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From Left Right <olegsivo...@gmail.com>
Subject Re: [gosh] On the sad tale of BNF and optional semicolons
Date Wed, 22 Feb 2012 13:19:53 GMT
7.9
Automatic Semicolon Insertion
Certain ECMAScript statements (empty statement, variable statement,
expression statement, do-while
statement, continue statement, break statement, return statement, and throw
statement) must be
terminated with semicolons. Such semicolons may always appear explicitly in
the source text. For
convenience, however, such semicolons may be omitted from the source text
in certain situations. These
situations are described by saying that semicolons are automatically
inserted into the source code token
stream in those situations.
7.9.1
Rules of Automatic Semicolon Insertion
There are three basic rules of semicolon insertion:
1.
When, as the program is parsed from left to right, a token (called the
offending token) is encountered that
is not allowed by any production of the grammar, then a semicolon is
automatically inserted before the
offending token if one or more of the following conditions is true:


The offending token is separated from the previous token by at least one
LineTerminator.
The offending token is }.
2. When, as the program is parsed from left to right, the end of the input
stream of tokens is encountered
  and the parser is unable to parse the input token stream as a single
complete ECMAScript Program, then
 a semicolon is automatically inserted at the end of the input stream.
3. When, as the program is parsed from left to right, a token is
encountered that is allowed by some
  production of the grammar, but the production is a restricted production
and the token would be the first
 token for a terminal or nonterminal immediately following the annotation
―[no LineTerminator here]‖ within the
    restricted production (and therefore such a token is called a
restricted token), and the restricted token is
   separated from the previous token by at least one LineTerminator, then a
semicolon is automatically
  inserted before the restricted token.
However, there is an additional overriding condition on the preceding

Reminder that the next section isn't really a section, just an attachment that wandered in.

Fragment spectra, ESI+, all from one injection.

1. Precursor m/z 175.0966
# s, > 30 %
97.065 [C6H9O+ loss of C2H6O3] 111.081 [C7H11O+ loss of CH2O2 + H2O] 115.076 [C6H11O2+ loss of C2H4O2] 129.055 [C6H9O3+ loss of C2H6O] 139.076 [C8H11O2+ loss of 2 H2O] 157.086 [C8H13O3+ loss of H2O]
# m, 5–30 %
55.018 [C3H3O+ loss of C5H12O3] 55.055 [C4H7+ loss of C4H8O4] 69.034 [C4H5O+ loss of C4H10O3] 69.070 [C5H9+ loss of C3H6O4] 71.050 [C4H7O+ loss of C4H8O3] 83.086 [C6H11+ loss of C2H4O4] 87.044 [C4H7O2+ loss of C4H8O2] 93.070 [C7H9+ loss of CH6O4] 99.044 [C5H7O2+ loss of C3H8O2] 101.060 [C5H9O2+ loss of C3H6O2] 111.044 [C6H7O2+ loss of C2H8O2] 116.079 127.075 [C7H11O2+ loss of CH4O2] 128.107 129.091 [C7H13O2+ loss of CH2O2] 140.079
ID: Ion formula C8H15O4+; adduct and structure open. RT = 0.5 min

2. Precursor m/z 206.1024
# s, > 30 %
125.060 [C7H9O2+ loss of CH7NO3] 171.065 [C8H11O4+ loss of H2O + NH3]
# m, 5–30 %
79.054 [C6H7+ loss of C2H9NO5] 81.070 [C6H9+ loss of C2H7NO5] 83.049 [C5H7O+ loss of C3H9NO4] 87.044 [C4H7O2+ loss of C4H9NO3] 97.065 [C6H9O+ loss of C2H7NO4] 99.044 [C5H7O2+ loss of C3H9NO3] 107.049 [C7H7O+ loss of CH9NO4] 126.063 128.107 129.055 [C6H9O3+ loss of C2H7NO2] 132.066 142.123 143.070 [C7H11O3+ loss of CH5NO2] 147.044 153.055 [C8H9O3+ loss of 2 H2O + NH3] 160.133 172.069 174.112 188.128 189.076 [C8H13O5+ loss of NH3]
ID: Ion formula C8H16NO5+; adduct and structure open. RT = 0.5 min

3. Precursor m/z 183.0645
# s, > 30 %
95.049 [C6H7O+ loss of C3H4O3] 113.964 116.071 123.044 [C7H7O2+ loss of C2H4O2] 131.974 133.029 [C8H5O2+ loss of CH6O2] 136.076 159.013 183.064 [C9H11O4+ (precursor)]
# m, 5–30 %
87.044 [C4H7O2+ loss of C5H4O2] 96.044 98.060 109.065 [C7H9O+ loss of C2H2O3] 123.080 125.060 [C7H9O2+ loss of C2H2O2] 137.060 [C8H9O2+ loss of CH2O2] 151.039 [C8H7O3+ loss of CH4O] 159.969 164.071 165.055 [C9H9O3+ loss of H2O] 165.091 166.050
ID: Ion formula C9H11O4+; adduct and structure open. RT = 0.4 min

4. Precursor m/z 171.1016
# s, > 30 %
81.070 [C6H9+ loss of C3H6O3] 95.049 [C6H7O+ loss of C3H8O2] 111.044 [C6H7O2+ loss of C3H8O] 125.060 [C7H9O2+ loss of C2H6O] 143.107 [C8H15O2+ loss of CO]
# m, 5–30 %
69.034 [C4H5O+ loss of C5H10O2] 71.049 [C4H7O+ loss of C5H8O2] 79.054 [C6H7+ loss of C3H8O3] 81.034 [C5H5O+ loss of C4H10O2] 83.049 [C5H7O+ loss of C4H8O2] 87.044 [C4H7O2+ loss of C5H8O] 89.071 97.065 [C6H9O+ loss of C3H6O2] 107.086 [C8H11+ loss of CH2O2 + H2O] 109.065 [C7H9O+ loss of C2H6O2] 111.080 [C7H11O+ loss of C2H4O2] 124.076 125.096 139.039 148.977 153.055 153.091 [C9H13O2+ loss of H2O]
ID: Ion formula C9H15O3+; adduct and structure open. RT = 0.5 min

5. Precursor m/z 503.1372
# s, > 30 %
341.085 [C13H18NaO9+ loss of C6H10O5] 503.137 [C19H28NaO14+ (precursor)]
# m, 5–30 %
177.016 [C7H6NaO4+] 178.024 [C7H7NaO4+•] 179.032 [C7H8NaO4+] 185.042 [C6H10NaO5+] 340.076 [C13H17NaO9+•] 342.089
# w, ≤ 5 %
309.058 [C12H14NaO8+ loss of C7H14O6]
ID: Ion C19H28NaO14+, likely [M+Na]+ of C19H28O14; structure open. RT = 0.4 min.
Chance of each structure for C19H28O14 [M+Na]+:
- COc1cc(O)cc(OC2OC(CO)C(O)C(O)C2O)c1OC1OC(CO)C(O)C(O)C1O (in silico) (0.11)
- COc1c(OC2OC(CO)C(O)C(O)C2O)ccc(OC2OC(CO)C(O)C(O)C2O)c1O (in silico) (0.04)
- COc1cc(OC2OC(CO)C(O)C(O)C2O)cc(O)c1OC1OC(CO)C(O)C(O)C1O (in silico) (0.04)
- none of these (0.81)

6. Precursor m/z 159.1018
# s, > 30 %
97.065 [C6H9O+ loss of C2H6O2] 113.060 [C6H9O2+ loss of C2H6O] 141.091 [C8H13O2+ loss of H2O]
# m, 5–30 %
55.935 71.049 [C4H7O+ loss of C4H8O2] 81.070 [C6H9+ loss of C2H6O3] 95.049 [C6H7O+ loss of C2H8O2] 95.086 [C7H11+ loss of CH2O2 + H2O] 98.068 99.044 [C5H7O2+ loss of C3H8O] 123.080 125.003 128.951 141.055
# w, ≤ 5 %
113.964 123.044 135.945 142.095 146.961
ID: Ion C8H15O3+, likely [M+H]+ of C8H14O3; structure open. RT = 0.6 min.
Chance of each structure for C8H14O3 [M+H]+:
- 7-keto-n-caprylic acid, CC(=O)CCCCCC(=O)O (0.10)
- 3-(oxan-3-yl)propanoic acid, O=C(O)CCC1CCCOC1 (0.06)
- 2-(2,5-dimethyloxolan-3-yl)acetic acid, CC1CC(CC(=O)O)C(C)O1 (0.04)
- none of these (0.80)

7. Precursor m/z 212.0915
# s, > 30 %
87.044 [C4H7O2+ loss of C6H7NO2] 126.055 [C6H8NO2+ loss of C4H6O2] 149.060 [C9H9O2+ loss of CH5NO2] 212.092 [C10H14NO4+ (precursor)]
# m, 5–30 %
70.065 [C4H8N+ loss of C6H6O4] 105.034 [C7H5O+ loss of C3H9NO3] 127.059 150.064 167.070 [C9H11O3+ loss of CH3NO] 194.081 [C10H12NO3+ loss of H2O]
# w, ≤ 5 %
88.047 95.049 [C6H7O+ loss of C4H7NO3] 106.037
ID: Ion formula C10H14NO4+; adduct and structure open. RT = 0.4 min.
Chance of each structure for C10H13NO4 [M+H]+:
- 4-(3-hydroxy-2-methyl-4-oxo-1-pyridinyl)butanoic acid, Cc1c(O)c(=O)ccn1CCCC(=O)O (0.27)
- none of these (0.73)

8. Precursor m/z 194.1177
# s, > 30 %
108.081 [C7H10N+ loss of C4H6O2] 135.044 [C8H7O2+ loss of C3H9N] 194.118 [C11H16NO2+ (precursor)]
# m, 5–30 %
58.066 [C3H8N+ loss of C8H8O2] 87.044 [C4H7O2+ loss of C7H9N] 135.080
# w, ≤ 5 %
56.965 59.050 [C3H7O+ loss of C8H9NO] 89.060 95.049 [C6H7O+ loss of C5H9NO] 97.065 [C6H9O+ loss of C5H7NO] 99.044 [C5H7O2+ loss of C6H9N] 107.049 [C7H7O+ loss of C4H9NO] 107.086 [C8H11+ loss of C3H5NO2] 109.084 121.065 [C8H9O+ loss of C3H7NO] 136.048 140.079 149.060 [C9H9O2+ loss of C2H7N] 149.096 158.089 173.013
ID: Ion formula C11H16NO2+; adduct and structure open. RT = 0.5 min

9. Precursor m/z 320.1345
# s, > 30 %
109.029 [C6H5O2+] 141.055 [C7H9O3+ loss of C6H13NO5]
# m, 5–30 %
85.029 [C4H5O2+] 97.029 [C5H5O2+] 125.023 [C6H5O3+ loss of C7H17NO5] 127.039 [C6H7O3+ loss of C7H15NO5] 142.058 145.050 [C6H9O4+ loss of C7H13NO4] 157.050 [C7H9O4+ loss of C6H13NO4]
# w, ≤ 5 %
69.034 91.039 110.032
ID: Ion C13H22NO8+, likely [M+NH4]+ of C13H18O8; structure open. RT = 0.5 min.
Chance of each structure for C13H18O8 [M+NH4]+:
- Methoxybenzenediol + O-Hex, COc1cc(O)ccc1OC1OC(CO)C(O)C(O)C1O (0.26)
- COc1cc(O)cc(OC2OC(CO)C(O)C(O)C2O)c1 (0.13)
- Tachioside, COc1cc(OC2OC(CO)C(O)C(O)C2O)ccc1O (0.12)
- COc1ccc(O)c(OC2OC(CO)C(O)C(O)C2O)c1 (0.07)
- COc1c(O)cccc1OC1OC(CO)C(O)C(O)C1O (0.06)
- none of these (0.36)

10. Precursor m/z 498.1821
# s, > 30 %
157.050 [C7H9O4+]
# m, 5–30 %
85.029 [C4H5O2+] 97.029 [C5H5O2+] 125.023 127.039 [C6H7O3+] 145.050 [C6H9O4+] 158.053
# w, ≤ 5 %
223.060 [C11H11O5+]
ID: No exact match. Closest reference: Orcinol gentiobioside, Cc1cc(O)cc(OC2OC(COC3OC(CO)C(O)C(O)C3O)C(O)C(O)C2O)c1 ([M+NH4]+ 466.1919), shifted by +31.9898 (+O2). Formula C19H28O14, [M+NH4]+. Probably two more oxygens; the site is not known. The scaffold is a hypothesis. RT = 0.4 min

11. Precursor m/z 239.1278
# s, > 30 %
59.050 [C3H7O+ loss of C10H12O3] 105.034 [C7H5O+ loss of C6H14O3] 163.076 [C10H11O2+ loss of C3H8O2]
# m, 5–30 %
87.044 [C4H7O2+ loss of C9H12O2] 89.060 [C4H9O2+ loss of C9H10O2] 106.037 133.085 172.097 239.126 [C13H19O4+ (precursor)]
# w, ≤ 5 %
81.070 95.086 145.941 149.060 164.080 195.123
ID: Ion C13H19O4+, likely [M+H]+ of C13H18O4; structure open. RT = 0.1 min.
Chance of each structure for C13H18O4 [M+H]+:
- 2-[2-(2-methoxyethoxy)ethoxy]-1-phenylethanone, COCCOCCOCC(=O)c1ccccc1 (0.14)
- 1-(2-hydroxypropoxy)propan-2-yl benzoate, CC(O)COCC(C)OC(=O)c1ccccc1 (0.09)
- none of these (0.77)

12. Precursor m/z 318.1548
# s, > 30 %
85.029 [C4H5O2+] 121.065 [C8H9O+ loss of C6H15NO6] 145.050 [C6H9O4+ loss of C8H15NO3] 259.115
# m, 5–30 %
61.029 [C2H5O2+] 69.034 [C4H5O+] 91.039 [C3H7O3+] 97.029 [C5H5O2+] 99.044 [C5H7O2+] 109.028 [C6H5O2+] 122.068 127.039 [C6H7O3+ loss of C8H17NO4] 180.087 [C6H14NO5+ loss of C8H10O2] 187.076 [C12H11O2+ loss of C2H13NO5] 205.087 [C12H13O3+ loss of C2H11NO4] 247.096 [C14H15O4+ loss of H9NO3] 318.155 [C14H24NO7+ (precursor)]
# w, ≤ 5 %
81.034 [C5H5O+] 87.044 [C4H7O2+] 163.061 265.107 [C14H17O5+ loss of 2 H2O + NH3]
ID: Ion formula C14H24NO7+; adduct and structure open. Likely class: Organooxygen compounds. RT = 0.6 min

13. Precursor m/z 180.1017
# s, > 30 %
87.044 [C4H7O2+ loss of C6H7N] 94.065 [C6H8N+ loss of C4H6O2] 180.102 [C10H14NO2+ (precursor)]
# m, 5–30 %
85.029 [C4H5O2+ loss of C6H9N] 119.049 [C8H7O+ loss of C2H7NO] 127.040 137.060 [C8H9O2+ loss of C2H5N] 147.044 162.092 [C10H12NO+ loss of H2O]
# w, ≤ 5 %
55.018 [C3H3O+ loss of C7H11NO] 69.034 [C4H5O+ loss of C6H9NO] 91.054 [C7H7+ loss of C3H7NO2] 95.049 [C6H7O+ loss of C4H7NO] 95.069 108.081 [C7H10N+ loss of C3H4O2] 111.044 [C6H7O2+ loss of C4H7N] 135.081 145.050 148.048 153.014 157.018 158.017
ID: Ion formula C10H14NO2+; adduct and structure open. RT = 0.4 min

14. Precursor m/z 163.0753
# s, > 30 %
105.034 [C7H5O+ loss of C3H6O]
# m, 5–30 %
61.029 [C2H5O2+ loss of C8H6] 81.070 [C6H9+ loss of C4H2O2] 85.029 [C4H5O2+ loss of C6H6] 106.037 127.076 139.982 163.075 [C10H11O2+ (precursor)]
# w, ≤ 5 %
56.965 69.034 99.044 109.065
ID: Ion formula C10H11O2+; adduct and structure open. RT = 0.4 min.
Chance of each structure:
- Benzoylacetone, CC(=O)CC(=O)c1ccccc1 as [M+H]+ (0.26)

rules: a semicolon is never inserted
automatically if the semicolon would then be parsed as an empty statement
or if that semicolon would become
one of the two semicolons in the header of a for statement (see 12.6.3).
NOTE
The following are the only restricted productions in the grammar:
PostfixExpression :
LeftHandSideExpression
LeftHandSideExpression
ContinueStatement :
continue
[no LineTerminator here]
[no LineTerminator here]
[no LineTerminator here] Identifier
++
--
;
BreakStatement :
break [no LineTerminator here] Identifier ;
ReturnStatement :
return [no LineTerminator here] Expression ;
ThrowStatement :
throw [no LineTerminator here] Expression ;
The practical effect of these restricted productions is as follows:
When a ++ or -- token is encountered where the parser would treat it as a
postfix operator, and at least one
LineTerminator occurred between the preceding token and the ++ or -- token,
then a semicolon is automatically
inserted before the ++ or -- token.

When a continue, break, return, or throw token is encountered and a
LineTerminator is encountered before
the next token, a semicolon is automatically inserted after the continue,
break, return, or throw token.
The resulting practical advice to ECMAScript programmers is:
A postfix ++ or -- operator should appear on the same line as its operand.
An Expression in a return or throw statement should start on the same line
as the return or throw token.
An Identifier in a break or continue statement should be on the same line
as the break or continue token.
7.9.2
Examples of Automatic Semicolon Insertion
The source
{ 1 2 } 3
is not a valid sentence in the ECMAScript grammar, even with the automatic
semicolon insertion rules. In
contrast, the source
{ 1
2 } 3
is also not a valid ECMAScript sentence, but is transformed by automatic
semicolon insertion into the
following:
{ 1
;2 ;} 3;
which is a valid ECMAScript sentence.
The source
for (a; b
)
is not a valid ECMAScript sentence and is not altered by automatic
semicolon insertion because the
semicolon is needed for the header of a for statement. Automatic semicolon
insertion never inserts one of
the two semicolons in the header of a for statement.
The source
return
a + b
is transformed by automatic semicolon insertion into the following:
return;
a + b;
NOTE
The expression a + b is not treated as a value to be returned by the return
statement, because a
LineTerminator separates it from the token return.
The source
a = b
++c
is transformed by automatic semicolon insertion into the following:
a = b;
++c;
NOTE
The token ++ is not treated as a postfix operator applying to the variable
b, because a LineTerminator occurs
between b and ++.
The source
if (a > b)
else c = d
is not a valid ECMAScript sentence and is not altered by automatic
semicolon insertion before the else token,
even though no production of the grammar applies at that point, because an
automatically inserted semicolon
would then be parsed as an empty statement.
The source
a = b + c
(d + e).print()
is not transformed by automatic semicolon insertion, because the
parenthesised expression that begins the
second line can be interpreted as an argument list for a function call:
a = b + c(d + e).print()
In the circumstance that an assignment statement must begin with a left
parenthesis, it is a good idea for the
programmer to provide an explicit semicolon at the end of the preceding
statement rather than to rely on
automatic semicolon insertion
--------------------------------------------------------------------------------------------------------------------
I finally found it... and this is the spec I was talking about:
www.ecma-international.org/publications/files/ECMA-ST/Ecma-262.pdf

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